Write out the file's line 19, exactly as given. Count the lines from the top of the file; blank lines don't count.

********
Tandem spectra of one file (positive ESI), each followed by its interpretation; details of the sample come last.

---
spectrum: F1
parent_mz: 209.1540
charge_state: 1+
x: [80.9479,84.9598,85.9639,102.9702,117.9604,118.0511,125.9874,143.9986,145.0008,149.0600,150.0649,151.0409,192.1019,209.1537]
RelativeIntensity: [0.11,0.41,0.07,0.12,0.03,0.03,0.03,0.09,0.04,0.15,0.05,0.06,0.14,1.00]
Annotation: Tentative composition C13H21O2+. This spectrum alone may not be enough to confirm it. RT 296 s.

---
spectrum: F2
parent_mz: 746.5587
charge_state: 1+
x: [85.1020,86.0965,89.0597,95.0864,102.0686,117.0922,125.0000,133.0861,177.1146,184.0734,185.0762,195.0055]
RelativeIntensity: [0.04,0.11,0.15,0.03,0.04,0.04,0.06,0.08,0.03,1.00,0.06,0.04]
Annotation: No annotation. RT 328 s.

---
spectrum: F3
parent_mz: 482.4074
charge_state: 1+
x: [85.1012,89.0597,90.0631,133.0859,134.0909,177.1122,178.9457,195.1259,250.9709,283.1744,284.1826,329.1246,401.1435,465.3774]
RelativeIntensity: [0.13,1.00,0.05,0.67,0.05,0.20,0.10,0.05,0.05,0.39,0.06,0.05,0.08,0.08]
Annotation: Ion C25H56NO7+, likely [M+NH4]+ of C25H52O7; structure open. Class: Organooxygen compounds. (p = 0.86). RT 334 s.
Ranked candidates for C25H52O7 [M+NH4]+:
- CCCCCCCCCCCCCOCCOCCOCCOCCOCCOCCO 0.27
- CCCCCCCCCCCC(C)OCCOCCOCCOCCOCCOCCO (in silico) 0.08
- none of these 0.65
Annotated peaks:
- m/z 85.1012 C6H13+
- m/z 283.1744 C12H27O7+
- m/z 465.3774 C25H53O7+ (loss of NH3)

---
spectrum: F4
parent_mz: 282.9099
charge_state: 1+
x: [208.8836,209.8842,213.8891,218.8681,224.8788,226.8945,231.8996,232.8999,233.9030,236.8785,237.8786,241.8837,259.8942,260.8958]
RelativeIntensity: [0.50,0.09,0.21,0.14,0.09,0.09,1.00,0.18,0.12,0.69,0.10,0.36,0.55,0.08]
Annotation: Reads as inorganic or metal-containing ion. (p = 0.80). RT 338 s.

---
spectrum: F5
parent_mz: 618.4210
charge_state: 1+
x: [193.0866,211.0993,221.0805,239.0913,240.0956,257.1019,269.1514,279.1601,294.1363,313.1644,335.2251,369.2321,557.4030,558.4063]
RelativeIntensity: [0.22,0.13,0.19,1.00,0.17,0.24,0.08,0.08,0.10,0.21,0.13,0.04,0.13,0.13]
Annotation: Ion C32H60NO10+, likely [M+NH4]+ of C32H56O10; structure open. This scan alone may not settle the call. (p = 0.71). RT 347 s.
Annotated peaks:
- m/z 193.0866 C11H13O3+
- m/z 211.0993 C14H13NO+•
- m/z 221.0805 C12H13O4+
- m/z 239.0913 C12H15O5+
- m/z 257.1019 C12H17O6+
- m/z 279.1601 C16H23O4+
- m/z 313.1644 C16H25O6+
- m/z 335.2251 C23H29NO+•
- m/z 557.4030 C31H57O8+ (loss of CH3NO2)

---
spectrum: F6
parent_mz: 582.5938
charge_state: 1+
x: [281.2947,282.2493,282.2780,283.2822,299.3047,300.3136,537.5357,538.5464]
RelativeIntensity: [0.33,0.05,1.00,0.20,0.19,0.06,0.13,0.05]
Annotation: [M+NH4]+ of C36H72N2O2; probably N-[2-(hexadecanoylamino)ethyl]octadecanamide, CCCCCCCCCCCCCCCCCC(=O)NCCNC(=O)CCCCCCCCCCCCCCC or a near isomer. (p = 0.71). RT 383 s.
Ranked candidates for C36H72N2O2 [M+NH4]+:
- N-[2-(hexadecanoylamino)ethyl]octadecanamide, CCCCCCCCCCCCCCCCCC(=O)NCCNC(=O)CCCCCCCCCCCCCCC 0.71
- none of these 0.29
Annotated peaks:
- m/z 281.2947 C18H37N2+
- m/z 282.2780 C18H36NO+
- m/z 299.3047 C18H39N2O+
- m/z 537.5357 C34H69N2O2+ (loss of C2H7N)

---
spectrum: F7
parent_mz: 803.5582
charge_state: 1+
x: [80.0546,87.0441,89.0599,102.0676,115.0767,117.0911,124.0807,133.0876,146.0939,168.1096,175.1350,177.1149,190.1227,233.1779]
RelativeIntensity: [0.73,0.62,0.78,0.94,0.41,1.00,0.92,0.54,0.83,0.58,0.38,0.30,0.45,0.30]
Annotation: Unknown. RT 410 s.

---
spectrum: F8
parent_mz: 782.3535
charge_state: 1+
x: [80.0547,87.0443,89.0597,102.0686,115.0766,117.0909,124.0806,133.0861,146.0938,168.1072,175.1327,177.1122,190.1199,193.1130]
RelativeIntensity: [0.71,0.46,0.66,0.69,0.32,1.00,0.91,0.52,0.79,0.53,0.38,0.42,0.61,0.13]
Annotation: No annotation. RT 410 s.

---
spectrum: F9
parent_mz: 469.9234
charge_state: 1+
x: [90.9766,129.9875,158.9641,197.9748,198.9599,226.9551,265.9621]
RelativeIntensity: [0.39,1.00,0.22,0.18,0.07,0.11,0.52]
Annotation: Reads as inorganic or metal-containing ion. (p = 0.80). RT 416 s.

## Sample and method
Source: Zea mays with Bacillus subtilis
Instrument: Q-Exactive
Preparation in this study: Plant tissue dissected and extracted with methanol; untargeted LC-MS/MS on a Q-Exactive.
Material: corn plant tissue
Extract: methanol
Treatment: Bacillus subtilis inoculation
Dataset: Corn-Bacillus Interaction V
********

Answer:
charge_state: 1+